As the French general public failed to grasp the fundamental problem at hand, the political rhetoric started to mirror the growing dismay from those immigrants. From having the French symbol “La Marianne” in a veil on the cover of Le Figaro, to tell people that France would become Muslim in 30 years, to people like Jean Marie Le Pen painting those immigrants as violent, uncontrollable, and who breed like rabbits.

It’s no wonder, therefore, that in 2004, the French state decided to ban the public use of the veil, much to the outcry of many Islamic and human rights group who saw the move as a gross encroachment on the rights of those women. The argument back then was that France, being a secular state, did not tolerate any signs of religiosity. The underlying tone, however, was that this secular state with an Christian undercurrent would not tolerate an apparent Islamization in its PR.

The rift between “immigrants” – French like everyone else but always viewed as lessers – and French continued to grow through the years, between attacks on Charlie Hebdo, to the terrorist attacks that overtook Paris and Nice, to the increasing rise of the Front National. Today, the clash of culture is taking place in a different way: French statesmen want to ban a conservative swimwear colloquially called the “Burkini” – a term merging both Burka and Bikini – in their attempt to preserve the semblance of the “liberated” image of France.

Introduced in Australia by a Muslim woman who tried to merge her religious and Australian lives, the piece of clothing soon became global. With the French bans, many people are purchasing them around the world in solidarity. The outcry against the French ban is deafening. The question of the matter, however, is why would such a ban be conceived in the first place?

This is a continuation of the French problem in trying to assimilate different parts of what makes France as it is into a modern identity that is holistic and inclusive. The French revolution slogan “equality, liberty, brotherhood” seems to only be applicable as long as you fit within the code of such a statement.

The ban is equal part Islamophobic and an attack on a woman’s freedom of expression. Would French police arrest a nun, for instance, who is wearing her religious clothing on a beach just because she is covered up? Would they arrest a swimmer clad in their sport clothes? Would they arrest any woman whose clothes attire conflicts with what they deem acceptable enough to fit within the narrowing, rather than broadening, confines of French culture of 2016?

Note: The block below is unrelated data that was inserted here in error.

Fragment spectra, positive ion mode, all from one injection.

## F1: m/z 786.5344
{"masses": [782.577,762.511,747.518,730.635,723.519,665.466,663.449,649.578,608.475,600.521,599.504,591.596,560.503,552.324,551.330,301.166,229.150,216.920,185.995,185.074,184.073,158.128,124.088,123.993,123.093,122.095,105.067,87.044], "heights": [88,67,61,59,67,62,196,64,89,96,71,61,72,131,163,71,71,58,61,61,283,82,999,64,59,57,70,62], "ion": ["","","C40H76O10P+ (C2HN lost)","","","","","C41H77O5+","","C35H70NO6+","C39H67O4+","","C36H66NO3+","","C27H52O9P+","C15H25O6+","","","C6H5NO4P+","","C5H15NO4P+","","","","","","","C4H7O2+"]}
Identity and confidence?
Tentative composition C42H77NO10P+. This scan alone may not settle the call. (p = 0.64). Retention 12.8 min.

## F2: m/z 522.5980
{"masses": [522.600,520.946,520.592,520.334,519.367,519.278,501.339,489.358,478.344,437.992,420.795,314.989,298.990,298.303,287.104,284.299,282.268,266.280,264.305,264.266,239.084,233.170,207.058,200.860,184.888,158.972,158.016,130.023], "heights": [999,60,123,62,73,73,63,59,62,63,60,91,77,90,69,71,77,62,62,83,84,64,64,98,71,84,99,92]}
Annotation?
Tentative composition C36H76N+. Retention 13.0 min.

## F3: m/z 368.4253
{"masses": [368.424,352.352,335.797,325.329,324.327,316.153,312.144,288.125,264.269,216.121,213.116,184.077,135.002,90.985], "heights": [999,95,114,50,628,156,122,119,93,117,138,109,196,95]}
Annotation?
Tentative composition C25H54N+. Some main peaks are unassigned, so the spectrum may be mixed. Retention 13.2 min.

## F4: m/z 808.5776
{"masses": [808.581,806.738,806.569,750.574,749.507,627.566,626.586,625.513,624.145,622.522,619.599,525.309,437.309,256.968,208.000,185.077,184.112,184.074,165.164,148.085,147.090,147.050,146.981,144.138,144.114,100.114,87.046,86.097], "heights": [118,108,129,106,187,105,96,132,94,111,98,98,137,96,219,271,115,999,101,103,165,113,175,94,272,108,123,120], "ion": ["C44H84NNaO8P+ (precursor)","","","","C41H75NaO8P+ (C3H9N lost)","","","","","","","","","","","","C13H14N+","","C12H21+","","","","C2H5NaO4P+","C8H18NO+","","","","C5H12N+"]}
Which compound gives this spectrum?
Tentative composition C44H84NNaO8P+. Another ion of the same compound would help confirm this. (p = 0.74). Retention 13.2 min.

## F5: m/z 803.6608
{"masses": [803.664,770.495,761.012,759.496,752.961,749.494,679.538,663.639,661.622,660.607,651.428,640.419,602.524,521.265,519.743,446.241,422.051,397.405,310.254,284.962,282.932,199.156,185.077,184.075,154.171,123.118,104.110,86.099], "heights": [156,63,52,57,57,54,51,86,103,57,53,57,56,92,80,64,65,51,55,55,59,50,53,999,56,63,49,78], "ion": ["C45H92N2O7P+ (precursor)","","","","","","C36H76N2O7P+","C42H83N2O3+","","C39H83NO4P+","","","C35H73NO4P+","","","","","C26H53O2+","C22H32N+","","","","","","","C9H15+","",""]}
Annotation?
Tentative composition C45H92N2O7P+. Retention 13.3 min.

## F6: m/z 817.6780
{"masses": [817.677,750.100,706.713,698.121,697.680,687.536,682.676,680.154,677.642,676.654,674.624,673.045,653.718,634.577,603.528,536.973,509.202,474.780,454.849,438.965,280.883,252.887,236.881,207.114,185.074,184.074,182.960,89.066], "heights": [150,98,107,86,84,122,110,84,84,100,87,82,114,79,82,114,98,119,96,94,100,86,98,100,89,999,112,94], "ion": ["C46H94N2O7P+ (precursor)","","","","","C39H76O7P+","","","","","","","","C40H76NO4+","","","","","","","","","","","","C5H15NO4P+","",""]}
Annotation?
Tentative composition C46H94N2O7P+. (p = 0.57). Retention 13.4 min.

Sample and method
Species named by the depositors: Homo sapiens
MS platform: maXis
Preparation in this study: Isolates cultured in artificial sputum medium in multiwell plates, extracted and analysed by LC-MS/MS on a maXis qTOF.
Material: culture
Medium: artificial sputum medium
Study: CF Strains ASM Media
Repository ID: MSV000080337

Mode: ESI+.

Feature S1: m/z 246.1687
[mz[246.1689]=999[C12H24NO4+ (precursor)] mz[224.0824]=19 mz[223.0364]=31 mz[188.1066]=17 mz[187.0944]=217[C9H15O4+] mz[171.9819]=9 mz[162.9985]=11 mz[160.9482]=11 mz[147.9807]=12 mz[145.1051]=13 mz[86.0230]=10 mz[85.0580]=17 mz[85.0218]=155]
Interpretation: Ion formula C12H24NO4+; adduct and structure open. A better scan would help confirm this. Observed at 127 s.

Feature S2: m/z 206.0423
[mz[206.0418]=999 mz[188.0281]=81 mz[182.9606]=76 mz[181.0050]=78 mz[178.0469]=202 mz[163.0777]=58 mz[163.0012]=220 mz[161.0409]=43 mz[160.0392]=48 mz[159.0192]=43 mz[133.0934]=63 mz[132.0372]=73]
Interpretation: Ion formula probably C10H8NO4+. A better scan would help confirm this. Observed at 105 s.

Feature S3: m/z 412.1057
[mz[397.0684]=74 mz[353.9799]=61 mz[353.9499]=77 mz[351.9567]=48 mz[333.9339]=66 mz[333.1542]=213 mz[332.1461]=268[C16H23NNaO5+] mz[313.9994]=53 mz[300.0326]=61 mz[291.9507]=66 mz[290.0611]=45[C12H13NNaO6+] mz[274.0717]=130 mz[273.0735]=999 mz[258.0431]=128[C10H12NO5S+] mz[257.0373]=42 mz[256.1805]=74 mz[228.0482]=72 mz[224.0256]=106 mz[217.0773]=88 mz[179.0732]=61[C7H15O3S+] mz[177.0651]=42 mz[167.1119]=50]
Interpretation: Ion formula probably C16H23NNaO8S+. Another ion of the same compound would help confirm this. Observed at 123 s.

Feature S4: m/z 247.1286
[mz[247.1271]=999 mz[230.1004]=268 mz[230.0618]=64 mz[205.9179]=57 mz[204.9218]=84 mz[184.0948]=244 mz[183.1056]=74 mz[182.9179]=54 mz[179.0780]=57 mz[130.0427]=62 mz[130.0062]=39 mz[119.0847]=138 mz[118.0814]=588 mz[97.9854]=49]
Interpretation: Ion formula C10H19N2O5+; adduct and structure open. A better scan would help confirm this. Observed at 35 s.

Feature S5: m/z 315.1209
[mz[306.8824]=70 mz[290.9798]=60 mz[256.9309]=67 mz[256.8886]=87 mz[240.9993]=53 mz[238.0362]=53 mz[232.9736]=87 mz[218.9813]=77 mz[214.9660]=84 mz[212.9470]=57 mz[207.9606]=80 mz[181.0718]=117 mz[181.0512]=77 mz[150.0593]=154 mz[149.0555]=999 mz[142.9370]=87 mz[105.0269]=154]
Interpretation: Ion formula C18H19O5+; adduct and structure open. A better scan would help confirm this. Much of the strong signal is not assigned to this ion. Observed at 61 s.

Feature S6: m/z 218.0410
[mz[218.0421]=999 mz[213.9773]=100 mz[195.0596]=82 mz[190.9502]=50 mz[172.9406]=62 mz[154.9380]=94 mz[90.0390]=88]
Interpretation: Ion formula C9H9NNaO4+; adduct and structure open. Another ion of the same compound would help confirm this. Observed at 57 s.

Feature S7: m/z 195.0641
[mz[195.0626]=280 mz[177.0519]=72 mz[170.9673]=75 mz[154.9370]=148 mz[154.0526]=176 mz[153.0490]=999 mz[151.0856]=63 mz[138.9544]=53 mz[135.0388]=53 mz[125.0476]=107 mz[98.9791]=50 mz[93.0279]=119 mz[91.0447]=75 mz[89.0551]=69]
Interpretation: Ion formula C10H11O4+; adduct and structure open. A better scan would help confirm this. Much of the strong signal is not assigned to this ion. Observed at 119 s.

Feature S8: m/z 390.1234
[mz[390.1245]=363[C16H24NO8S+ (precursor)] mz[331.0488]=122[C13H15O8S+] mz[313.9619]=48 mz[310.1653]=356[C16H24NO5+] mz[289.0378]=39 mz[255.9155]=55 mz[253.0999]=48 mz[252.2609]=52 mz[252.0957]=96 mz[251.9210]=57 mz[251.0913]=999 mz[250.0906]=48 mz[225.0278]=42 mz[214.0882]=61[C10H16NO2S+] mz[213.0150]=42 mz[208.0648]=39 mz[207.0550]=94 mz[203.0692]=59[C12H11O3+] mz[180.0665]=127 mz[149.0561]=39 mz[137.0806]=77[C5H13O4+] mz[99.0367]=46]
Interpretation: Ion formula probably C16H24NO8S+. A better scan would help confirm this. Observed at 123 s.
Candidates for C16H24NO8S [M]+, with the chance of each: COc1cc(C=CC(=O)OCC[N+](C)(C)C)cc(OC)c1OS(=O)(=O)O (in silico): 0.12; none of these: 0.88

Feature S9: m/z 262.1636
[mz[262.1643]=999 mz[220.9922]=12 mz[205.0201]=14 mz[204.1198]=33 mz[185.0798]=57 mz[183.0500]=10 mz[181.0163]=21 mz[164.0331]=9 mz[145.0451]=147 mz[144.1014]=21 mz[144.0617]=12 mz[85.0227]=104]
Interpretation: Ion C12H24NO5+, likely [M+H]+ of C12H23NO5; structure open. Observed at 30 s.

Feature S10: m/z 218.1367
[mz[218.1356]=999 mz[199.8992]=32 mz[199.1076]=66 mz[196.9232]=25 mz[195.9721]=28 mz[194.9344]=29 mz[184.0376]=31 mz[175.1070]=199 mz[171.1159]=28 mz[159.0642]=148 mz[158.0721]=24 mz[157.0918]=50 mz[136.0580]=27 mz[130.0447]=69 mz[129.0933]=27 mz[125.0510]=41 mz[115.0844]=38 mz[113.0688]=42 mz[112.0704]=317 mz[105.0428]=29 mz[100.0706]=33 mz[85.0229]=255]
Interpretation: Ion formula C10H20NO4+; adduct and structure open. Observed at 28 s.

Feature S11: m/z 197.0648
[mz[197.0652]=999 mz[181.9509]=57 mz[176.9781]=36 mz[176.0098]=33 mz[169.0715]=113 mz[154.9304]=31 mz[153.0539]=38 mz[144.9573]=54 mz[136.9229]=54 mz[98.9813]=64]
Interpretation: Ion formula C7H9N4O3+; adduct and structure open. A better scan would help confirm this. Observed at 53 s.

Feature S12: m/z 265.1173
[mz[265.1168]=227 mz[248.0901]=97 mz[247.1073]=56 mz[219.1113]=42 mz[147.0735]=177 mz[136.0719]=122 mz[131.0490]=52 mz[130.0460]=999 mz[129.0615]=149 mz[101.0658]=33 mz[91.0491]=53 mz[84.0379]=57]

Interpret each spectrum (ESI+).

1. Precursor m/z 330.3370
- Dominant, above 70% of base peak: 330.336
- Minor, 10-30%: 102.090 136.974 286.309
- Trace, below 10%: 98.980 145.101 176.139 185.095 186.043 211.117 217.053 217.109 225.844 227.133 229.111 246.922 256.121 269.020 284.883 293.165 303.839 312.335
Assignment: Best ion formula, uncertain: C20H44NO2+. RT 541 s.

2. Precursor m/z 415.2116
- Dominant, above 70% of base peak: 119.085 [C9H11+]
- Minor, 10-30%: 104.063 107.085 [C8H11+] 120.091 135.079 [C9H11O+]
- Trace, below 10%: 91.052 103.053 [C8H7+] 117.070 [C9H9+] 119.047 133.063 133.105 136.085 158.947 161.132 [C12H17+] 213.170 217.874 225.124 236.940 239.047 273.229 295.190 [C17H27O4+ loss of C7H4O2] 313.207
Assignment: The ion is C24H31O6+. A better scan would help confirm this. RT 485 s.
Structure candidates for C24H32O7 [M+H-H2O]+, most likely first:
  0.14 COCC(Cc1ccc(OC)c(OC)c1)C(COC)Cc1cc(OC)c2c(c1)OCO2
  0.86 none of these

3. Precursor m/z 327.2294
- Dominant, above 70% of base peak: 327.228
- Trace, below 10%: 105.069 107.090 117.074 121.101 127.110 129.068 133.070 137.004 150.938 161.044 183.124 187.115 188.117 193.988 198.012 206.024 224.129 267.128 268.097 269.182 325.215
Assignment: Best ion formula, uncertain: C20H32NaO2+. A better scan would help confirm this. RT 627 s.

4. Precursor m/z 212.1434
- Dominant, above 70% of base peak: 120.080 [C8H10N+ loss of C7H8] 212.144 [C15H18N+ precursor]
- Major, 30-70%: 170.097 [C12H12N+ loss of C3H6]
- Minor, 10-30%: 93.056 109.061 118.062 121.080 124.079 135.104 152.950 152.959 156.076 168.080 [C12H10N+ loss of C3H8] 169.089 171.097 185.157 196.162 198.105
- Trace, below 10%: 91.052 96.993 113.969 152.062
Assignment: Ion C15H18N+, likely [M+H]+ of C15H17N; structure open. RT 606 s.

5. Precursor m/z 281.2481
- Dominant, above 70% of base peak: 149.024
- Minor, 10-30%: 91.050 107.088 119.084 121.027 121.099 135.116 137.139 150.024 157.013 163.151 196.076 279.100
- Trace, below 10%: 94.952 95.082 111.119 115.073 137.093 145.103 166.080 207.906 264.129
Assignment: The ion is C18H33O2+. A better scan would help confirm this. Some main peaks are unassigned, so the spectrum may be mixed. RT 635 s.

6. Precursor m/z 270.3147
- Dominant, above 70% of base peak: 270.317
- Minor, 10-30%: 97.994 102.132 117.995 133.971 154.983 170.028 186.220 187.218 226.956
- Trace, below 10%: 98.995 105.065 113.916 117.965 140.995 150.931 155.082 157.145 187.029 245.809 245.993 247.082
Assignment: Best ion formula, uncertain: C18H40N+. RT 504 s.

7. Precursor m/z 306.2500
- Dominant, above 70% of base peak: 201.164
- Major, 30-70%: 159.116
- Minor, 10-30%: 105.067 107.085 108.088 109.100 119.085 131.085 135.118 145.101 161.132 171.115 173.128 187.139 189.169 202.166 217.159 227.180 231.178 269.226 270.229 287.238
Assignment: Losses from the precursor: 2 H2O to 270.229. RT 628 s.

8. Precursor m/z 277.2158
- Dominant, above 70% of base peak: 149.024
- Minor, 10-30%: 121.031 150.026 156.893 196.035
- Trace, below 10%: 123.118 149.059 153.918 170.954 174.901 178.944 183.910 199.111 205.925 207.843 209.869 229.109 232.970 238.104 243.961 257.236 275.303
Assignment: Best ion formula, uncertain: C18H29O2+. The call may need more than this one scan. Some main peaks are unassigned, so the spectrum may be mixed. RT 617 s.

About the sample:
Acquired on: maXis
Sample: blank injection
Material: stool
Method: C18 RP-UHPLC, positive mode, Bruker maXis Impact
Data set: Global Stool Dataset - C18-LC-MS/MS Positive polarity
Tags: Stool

Burkini - 2

The ban of the Burkini can be summarized as follows: men trying to impose a dress code on women who have already had a dress code enforced on them by men elsewhere who view their chastity as directly proportional to how much skin they cover up, never knowing that maybe, just maybe, the problem isn’t in the skin that is exposed or not, but rather in the minds that look at that skin in the first place.

Before Arabs and Muslims can be upset about France banning Burkinis, ins’t some introspection into what is happening in our own backyards warranted? How many of our cultures and countries coerce our women into covering every inch of them, whether they want to or not? How many of our cultures and countries treat women as second rate citizens just because they were not born men, limiting them with what those who were born men believe those women should be entitled for? How many of our cultures and countries have made women feel insecure just by walking down the streets with eyes that ravaged their bodies regardless of how covered up they were?

How many of our cultures and countries have stopped women from even going to the beach for fear of being viewed as nothing more than meat? How many of our cultures and countries have made wearing the hijab, and consequently items of clothing such as the burkini, as an indication of the woman wearing them – whether she wants to or not – essentially being a better person than the woman who decided not to? The fact of the matter is that women are more prone to be sexually harassed on our beaches, whether they were wearing a Burkini or a bikini, than in the beaches of France, even if they’re wearing nothing.

Tackling the abhorrent rise of Islamophobia in France cannot therefore occur without looking inside our own homes for once. Do we allow our women to wear whatever they want without conferring moral judgement on them for doing so? Do we give our women the freedoms that we believe they are being robbed of in France or elsewhere? Do we not pass judgement on those women who decide to go to the beach wearing a Bikini just because they felt like it, categorizing them as everything we believe women should not be?